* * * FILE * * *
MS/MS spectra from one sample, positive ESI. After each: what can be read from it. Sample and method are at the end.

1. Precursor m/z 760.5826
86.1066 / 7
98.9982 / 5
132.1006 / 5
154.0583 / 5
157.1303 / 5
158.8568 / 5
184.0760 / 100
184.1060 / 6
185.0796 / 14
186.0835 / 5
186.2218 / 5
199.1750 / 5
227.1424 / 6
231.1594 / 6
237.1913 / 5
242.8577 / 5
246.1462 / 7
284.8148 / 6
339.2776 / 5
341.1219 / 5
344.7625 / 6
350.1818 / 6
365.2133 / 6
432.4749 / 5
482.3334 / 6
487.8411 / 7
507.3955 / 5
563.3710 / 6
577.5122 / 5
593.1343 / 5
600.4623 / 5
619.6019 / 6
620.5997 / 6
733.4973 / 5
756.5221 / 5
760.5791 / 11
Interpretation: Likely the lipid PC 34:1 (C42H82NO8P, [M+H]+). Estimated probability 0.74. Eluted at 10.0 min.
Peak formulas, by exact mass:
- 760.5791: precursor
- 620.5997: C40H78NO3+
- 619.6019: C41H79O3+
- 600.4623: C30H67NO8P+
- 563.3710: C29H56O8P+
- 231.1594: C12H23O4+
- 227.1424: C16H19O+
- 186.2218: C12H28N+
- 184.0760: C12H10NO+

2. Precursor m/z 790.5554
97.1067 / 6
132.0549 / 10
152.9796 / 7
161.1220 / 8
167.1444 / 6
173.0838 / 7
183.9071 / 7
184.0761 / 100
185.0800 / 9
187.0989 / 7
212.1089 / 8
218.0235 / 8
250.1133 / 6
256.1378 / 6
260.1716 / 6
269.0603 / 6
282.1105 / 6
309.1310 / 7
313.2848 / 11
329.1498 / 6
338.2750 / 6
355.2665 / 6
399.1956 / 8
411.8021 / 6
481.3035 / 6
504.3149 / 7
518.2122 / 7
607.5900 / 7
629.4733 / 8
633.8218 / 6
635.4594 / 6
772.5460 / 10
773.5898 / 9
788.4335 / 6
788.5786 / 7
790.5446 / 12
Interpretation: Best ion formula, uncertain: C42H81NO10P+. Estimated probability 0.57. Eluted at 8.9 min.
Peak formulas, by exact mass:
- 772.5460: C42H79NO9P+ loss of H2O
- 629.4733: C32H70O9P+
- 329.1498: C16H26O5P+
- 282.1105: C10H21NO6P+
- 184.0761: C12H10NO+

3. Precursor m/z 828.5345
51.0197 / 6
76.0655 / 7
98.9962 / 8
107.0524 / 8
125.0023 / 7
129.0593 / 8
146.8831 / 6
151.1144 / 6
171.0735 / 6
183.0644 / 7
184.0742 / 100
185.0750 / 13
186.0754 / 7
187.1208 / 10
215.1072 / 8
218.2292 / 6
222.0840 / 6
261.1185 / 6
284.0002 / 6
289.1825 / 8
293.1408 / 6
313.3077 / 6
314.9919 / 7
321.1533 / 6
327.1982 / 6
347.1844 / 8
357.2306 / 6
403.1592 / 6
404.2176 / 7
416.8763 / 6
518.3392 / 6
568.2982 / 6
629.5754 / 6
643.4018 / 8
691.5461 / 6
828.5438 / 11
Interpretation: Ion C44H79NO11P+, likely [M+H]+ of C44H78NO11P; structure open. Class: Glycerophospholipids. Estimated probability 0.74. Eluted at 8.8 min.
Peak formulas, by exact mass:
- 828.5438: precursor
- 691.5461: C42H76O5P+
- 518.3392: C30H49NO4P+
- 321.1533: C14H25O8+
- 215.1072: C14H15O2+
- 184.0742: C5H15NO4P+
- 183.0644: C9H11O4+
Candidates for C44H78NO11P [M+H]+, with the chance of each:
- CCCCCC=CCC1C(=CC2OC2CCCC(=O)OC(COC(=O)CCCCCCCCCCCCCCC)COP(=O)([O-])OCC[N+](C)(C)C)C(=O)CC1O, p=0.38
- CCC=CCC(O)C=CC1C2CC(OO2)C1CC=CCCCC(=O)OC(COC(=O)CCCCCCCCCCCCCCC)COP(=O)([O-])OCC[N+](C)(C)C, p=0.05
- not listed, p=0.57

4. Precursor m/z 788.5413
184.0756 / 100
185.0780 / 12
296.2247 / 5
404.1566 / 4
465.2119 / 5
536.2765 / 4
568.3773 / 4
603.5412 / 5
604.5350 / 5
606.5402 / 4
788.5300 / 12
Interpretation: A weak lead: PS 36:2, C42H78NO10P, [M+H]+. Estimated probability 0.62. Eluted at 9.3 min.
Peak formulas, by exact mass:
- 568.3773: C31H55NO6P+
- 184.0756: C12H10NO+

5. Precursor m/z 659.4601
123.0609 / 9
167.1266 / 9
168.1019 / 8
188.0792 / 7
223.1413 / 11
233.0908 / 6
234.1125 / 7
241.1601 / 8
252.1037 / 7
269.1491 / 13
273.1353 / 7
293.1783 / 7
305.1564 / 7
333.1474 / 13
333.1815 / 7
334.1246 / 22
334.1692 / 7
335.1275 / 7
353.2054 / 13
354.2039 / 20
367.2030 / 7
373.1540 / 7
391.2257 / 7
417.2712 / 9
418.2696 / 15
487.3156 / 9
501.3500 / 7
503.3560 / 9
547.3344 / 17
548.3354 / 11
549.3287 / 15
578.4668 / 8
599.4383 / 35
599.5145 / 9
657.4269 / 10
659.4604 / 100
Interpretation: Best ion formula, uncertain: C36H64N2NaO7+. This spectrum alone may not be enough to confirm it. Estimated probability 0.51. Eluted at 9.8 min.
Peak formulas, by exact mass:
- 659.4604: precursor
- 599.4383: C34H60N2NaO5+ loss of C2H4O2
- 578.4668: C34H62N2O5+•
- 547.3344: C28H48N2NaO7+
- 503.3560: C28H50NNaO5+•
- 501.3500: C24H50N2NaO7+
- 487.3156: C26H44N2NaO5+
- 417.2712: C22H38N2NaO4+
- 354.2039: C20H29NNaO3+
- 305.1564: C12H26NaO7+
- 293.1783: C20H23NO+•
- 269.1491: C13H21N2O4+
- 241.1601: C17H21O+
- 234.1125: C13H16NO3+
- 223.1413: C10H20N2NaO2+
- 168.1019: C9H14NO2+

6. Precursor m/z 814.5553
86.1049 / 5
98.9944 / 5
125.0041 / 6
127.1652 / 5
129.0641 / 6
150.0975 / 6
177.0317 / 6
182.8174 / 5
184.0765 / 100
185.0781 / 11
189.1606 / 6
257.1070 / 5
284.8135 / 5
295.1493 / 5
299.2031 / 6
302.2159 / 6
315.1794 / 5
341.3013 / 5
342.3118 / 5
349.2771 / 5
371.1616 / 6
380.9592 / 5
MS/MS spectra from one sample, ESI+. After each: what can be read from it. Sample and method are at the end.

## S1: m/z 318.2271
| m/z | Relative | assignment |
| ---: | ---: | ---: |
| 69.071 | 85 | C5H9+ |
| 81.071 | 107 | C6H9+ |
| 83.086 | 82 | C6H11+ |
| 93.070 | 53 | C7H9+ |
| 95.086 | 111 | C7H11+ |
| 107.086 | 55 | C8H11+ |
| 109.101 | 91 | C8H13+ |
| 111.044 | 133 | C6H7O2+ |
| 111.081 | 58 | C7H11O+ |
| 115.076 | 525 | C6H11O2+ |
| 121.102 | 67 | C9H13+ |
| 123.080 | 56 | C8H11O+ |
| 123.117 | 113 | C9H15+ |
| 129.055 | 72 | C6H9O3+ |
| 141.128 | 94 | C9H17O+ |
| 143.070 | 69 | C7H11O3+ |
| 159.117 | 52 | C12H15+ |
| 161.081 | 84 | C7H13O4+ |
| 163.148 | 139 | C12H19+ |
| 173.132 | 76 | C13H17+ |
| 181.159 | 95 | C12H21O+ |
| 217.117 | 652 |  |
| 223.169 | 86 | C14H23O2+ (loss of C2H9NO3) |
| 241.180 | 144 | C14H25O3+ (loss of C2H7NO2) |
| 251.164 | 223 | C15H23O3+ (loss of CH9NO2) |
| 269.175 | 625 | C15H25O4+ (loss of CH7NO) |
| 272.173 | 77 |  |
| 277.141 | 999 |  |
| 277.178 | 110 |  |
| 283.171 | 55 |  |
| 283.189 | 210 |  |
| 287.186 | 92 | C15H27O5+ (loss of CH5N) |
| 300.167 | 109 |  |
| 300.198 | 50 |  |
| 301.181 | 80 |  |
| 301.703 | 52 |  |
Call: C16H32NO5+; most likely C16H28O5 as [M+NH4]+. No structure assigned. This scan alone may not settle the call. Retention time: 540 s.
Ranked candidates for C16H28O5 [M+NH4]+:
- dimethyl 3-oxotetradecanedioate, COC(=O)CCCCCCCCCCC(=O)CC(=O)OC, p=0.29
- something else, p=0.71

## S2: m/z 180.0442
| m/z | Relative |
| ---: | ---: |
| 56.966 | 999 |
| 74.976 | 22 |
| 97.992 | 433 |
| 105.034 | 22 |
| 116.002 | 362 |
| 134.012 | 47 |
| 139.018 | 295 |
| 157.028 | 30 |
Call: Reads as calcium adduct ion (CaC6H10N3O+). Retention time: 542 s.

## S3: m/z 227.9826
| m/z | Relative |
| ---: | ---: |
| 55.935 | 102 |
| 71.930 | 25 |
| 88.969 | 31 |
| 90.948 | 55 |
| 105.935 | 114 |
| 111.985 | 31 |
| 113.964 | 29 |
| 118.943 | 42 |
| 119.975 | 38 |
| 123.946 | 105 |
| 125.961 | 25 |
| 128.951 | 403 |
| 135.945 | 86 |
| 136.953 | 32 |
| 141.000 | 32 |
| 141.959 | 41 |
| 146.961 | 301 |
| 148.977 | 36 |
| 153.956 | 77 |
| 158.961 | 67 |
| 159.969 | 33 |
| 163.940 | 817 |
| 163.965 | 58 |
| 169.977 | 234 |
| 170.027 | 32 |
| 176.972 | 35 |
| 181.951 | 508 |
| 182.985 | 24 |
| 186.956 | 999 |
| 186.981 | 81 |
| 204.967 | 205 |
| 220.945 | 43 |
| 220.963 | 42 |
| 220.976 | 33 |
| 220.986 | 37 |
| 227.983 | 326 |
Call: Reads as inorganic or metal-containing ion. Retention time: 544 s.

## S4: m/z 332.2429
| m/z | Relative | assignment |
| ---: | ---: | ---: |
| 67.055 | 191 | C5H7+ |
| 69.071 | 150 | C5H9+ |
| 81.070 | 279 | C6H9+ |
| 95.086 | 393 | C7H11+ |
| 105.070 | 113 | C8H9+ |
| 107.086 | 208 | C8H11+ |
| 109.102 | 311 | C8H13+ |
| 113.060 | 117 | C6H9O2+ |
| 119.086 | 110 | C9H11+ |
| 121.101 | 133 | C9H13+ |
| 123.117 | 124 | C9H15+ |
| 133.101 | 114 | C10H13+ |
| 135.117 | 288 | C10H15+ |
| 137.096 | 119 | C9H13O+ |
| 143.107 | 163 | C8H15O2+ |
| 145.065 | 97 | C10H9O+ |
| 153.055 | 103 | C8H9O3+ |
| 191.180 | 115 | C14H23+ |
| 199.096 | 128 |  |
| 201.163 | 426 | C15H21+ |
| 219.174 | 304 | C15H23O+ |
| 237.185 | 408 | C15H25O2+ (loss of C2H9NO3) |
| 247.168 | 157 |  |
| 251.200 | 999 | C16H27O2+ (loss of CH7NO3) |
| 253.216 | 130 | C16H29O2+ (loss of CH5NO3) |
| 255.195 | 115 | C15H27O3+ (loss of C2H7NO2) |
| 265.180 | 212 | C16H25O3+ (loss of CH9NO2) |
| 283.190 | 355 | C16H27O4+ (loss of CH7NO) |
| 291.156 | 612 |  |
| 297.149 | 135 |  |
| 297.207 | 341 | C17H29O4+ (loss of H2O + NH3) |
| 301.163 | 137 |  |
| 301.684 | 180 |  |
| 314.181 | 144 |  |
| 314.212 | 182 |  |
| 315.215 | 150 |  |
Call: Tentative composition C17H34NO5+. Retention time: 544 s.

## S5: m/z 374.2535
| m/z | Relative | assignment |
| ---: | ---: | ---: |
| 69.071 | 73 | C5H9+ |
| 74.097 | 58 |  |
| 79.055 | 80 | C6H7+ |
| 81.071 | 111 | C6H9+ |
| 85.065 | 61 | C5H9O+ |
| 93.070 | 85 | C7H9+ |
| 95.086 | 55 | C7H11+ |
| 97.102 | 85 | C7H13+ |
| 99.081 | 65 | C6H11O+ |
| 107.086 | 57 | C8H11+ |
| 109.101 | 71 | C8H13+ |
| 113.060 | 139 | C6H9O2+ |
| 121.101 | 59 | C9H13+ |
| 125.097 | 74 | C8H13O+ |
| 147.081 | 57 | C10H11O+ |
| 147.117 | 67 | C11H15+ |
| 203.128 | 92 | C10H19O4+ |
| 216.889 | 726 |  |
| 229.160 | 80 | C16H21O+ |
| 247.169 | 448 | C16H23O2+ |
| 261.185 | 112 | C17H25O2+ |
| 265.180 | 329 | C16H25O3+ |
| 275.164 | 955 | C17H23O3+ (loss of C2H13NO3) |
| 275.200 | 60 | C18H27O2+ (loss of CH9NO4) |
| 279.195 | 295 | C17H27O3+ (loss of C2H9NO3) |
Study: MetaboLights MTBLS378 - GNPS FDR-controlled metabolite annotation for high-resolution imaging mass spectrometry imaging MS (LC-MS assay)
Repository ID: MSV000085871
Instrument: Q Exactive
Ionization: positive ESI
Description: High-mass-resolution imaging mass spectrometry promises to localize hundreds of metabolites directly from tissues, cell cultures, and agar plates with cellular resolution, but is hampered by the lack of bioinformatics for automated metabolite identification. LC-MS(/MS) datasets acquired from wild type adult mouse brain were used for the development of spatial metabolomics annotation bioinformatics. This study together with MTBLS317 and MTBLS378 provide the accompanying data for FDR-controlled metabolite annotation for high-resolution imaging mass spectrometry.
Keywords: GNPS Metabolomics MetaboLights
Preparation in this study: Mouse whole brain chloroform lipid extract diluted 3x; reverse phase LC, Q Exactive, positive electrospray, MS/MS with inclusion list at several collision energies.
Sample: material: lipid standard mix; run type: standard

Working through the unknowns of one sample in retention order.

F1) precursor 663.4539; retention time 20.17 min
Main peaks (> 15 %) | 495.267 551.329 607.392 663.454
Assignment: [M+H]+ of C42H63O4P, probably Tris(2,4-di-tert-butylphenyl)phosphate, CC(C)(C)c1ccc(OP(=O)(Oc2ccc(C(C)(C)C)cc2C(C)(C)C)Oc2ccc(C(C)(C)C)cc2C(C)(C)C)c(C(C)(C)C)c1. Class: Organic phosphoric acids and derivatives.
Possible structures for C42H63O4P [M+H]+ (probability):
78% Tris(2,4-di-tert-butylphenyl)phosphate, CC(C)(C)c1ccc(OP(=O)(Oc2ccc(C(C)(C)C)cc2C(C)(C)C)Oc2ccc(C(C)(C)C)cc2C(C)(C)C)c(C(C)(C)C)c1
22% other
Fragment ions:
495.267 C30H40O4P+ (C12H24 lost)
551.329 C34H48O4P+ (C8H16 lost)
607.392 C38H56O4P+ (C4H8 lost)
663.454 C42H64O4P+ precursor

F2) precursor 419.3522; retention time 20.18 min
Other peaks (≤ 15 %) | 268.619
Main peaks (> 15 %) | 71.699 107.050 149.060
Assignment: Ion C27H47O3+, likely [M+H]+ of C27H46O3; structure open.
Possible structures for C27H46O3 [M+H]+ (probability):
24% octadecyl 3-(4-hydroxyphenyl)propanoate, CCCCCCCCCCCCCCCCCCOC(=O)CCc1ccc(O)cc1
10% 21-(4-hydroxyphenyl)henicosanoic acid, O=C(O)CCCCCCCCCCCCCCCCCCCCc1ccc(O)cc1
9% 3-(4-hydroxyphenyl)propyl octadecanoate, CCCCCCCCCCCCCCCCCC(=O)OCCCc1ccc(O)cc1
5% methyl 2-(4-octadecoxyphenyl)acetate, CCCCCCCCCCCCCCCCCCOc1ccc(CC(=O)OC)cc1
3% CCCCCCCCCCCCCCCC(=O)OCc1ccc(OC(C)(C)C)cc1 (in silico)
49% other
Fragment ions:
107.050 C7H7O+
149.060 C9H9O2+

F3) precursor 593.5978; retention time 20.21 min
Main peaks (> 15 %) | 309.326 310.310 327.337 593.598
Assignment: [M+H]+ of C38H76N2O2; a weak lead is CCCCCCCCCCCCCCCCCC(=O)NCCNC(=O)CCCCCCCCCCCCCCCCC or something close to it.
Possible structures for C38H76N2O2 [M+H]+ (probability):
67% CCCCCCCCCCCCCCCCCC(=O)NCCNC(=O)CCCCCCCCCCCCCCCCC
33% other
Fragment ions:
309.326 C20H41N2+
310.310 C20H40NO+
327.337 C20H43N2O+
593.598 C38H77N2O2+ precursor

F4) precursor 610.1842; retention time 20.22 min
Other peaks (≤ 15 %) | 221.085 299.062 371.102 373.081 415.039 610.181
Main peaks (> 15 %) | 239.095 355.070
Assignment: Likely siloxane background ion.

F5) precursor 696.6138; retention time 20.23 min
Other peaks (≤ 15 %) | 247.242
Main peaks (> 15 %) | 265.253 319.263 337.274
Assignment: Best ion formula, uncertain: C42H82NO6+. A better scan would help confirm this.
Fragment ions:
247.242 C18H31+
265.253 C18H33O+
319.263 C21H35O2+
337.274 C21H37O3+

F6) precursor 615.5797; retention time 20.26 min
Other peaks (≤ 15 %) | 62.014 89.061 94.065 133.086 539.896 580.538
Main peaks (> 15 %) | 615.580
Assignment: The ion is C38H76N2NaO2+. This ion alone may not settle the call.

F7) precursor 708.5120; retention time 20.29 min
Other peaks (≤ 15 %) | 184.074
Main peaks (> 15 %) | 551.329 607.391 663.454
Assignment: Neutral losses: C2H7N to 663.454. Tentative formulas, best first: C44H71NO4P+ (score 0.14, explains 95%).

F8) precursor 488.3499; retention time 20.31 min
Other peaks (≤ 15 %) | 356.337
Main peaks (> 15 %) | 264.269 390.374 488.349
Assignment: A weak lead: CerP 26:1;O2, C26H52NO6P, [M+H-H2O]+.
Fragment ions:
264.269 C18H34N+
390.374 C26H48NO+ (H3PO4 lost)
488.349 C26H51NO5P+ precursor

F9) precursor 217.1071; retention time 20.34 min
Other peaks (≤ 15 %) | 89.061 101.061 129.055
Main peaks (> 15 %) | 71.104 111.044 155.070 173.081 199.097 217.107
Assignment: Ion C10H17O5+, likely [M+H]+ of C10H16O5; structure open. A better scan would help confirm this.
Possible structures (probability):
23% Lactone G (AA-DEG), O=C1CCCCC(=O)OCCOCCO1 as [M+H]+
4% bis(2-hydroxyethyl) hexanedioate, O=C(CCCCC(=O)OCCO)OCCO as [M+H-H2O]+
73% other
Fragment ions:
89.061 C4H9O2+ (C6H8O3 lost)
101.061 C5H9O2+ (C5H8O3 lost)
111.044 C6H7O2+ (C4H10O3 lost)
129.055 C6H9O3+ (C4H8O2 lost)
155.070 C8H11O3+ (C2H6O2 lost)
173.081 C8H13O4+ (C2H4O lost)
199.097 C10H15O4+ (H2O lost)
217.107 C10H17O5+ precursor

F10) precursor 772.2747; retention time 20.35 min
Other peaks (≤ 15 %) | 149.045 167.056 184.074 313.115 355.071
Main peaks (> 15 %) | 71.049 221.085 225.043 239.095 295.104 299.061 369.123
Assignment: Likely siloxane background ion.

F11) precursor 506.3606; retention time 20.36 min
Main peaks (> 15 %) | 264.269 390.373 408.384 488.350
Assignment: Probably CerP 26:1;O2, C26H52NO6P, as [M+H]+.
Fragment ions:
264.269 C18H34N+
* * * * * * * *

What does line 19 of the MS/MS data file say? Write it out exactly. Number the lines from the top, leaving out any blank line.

246.1462 / 7